janae starting a business attainable success

My good friend Chuck is a big ideas guy.  You know, one of those guys who has about 15 fantastic ideas a day.  But when he starts to implement them, he often stops suddenly, usually right before the work finally pays off.  Why?  Maybe it’s a loss of interest, or new projects come up, or it’s just a lack of follow-through required to be successful.  So, when we sit down and talk, he wonders why he isn’t as successful as he thinks he should be and cannot understand why.

Sound familiar?  Maybe like someone you know or are.

Allow me to let you in on a big secret that I have learned through my own countless trial and error.  Successful people do not necessarily have some incredible talent, skill, or ability that makes them a success.  They simply have learned to deal with the biggest obstacle in the way of success, themselves.

Why does Chuck, and a lot of people you and I both probably know, so often abandon big ideas when they are so close to completion?  The reason might be because of how we feel about our goals and dreams.  Dreaming of success makes us feel better about ourselves.  But if you actually try to execute a dream and it fails, then you won’t have that dream anymore.  Subconsciously, most people would rather hold on to a dream and never see it realized than attempt it and see it fail.  So they self-sabotage themselves before the big payoff.

Its little head games like that people play on themselves that trips them up.  So I want to share two ways to make avoid this kind of thinking and make your goals more achievable:

Be very specific.  Vagueness fuels distraction and discouragement.  If you set targets like “get a better job” or “eat healthier” then they are much harder to achieve, especially if they have some negative emotions attached to them.  Spell out exactly what you want so you can visualize what you want to achieve.  Then, while you’re at it, spell out exactly how you plan to get there.  The more specific you are, the more you can concentrate on what needs to be done rather than get lost in the haze of unspecificity.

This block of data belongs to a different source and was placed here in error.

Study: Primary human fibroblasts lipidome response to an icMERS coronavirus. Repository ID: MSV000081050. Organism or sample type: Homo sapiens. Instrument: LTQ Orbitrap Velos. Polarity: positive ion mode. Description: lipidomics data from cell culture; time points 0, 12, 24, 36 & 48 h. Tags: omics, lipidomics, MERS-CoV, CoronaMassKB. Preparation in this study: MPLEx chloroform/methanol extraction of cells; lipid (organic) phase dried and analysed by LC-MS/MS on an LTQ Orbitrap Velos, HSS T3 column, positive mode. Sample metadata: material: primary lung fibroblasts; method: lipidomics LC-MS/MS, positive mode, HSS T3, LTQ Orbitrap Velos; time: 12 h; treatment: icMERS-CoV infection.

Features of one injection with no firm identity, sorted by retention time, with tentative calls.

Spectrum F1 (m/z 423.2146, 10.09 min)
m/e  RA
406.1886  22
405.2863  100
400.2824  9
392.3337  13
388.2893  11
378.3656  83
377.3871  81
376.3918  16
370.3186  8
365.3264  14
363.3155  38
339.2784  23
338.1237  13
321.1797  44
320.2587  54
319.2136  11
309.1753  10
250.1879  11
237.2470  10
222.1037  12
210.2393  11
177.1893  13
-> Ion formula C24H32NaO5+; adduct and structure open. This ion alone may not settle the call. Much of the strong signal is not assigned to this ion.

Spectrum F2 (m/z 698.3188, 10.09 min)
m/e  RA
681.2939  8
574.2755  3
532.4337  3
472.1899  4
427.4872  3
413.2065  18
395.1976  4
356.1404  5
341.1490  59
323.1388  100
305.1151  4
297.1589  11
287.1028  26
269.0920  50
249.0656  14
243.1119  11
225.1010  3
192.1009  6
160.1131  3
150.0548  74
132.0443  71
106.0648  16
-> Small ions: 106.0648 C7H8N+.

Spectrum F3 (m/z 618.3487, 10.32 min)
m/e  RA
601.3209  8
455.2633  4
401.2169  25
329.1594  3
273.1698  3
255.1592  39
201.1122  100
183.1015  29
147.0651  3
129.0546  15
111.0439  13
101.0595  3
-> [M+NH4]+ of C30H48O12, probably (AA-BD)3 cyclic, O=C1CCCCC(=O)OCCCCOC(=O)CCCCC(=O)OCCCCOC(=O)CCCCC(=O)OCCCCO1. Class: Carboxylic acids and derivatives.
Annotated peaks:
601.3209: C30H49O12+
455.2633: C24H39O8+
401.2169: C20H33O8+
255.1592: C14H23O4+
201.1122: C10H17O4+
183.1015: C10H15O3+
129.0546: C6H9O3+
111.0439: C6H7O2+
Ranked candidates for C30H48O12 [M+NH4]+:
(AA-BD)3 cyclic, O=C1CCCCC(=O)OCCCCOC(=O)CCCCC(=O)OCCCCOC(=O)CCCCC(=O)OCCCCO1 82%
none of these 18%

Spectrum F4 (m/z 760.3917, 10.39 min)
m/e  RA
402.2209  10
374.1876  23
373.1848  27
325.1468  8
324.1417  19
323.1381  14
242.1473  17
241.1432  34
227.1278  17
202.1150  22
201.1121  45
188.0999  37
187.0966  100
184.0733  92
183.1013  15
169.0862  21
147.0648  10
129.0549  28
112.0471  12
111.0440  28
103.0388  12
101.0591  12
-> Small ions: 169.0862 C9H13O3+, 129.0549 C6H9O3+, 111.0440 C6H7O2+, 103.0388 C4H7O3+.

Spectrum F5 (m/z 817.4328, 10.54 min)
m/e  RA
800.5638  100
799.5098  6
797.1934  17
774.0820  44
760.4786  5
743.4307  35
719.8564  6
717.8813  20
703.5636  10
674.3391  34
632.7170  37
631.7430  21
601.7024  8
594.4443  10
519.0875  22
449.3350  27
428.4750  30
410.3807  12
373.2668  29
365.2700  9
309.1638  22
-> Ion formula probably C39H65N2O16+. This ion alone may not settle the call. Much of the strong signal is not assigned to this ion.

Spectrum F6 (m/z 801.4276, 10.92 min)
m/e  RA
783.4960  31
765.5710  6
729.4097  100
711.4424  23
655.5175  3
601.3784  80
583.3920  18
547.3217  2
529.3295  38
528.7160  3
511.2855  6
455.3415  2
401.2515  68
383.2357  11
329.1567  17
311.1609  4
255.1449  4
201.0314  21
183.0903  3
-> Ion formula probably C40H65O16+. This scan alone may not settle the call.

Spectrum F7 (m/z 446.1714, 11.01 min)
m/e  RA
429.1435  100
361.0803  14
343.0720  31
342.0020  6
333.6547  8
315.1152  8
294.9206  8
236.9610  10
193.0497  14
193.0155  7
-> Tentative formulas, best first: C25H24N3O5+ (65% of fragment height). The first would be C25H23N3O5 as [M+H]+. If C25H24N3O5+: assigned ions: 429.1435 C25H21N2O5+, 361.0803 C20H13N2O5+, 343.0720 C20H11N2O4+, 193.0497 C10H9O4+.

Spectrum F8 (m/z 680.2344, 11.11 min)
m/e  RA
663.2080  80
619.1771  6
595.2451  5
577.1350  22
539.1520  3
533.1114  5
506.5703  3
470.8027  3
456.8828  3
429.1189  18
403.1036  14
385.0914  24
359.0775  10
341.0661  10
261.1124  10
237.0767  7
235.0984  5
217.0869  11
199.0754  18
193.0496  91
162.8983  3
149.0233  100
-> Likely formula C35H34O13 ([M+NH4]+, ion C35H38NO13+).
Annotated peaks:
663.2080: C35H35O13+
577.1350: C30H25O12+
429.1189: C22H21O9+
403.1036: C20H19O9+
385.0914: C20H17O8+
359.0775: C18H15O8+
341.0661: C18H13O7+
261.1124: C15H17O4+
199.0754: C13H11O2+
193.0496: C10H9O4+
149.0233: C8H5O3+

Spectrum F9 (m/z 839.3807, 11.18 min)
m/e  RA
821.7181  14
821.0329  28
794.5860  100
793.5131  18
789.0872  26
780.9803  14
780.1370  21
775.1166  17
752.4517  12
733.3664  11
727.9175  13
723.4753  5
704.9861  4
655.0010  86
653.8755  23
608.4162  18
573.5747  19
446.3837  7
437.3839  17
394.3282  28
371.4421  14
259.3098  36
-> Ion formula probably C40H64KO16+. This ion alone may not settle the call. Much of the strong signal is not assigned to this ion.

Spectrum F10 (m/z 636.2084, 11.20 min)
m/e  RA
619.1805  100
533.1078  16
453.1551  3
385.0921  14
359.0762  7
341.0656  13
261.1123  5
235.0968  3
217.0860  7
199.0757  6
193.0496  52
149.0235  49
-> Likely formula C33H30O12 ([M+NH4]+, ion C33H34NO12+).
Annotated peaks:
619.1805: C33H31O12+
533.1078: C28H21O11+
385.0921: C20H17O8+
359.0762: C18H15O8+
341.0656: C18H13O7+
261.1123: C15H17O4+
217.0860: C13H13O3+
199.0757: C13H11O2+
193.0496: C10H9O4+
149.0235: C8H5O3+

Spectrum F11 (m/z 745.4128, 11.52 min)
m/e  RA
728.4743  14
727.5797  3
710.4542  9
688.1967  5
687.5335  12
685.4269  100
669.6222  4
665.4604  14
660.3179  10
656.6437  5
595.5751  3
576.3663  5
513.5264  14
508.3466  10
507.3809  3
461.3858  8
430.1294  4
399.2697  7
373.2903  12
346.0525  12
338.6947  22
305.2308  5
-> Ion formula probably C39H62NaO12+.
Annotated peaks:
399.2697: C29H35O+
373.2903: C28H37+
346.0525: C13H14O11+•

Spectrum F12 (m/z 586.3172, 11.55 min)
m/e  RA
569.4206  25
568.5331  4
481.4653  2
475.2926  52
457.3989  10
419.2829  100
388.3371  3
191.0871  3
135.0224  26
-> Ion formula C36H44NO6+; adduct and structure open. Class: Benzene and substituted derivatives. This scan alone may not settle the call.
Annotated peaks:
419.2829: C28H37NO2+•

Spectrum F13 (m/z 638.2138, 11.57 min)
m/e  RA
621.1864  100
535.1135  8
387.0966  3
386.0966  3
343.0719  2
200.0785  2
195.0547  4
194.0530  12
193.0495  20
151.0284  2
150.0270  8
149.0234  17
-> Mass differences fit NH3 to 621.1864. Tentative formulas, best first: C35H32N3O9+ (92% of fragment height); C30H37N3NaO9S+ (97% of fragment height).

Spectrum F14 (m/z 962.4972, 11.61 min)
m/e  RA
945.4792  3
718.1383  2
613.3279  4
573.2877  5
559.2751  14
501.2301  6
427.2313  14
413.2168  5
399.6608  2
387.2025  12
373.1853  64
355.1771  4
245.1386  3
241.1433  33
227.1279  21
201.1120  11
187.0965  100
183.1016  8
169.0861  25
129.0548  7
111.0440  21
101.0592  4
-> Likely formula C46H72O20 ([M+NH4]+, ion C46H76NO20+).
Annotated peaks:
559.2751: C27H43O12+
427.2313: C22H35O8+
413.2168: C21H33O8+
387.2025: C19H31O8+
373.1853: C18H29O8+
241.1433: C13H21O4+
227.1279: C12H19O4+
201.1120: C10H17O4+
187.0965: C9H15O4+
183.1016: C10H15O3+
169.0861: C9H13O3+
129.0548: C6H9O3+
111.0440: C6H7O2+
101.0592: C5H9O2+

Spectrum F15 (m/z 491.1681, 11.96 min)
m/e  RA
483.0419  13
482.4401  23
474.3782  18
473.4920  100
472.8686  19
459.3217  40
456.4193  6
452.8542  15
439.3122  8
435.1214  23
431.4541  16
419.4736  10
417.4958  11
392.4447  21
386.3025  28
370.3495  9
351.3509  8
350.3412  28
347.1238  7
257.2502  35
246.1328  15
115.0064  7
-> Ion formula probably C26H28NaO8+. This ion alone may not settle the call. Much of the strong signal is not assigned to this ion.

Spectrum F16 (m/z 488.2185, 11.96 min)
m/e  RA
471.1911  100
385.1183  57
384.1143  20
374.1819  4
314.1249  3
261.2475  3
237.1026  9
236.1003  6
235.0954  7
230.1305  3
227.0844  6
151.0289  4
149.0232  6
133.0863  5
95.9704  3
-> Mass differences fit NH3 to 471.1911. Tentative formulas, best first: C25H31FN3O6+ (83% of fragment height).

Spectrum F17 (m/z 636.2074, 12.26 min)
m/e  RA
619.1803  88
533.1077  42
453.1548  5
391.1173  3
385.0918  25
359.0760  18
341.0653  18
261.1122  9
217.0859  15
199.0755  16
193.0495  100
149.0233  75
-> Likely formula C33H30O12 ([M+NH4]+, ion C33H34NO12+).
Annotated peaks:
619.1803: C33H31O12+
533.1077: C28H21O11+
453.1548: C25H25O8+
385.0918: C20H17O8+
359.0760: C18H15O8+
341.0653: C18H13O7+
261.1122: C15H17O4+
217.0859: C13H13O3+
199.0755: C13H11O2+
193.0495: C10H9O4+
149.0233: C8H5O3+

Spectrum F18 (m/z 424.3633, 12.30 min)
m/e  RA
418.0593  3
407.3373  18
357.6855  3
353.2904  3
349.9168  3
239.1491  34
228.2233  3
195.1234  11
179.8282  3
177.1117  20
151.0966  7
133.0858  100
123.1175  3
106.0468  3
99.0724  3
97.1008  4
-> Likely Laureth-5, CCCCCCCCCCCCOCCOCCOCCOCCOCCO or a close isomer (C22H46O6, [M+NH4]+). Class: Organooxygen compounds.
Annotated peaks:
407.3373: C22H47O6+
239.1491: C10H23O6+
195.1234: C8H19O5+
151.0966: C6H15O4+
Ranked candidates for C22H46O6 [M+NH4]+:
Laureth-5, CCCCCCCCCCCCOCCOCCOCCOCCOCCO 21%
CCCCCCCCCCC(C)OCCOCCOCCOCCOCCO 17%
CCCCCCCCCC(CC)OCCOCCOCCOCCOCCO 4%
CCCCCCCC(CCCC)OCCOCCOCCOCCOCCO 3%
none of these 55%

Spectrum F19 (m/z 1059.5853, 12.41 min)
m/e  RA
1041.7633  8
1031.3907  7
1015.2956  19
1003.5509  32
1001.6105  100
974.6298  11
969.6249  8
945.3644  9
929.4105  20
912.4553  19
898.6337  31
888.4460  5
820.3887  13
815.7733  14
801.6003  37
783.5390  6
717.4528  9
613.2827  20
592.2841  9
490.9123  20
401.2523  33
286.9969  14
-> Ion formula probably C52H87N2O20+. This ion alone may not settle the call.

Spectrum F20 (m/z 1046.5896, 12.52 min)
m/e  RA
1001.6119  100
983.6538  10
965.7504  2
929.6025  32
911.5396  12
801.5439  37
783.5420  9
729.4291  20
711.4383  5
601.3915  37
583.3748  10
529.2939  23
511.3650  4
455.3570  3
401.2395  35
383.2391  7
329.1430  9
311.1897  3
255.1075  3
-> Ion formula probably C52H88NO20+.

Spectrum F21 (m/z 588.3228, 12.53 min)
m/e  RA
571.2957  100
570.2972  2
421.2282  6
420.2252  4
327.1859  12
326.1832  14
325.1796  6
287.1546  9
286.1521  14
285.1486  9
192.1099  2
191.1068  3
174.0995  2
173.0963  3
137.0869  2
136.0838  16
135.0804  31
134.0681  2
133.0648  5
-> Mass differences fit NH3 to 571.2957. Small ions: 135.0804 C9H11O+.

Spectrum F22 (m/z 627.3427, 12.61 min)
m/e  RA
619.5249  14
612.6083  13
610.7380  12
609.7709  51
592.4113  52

Be optimistic and realistic.  Realism and optimism go hand in hand.  Once people can realistically see themselves accomplishing something or achieving a goal, they begin to feel more optimistic about it – and this makes them more likely to succeed.  Think about what you want and what stands in your way.  Go back and forth between the two clarify what action you must take.  Then gain the momentum to get it done.

What are some ways that you have self-sabotaged yourself from achieving your goals and what did you do to correct these problems?  Sound off and let us know your thoughts.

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3 Responses

  1. Mike Troiano

    An old-time Ad Man told me once that inside every great business was one guy with vision and balls. As crude and simplistic as that sounds, nothing I’ve learned since has convinced me he was wrong, at least in the gender-neutral expression of those ideas.

    As rare as it is, I’d say that of these two skills, vision is easier to come by. The courage to face the truth – of yourself and your situation – enables you to execute with sustained conviction. And that makes all the difference.

  2. Ja-Nae

    Mike, thanks for sharing. I have to say that I couldn’t agree more. It is one thing to have an idea. But to have the strength to see it through….in there lies the key.

    Love it. 🙂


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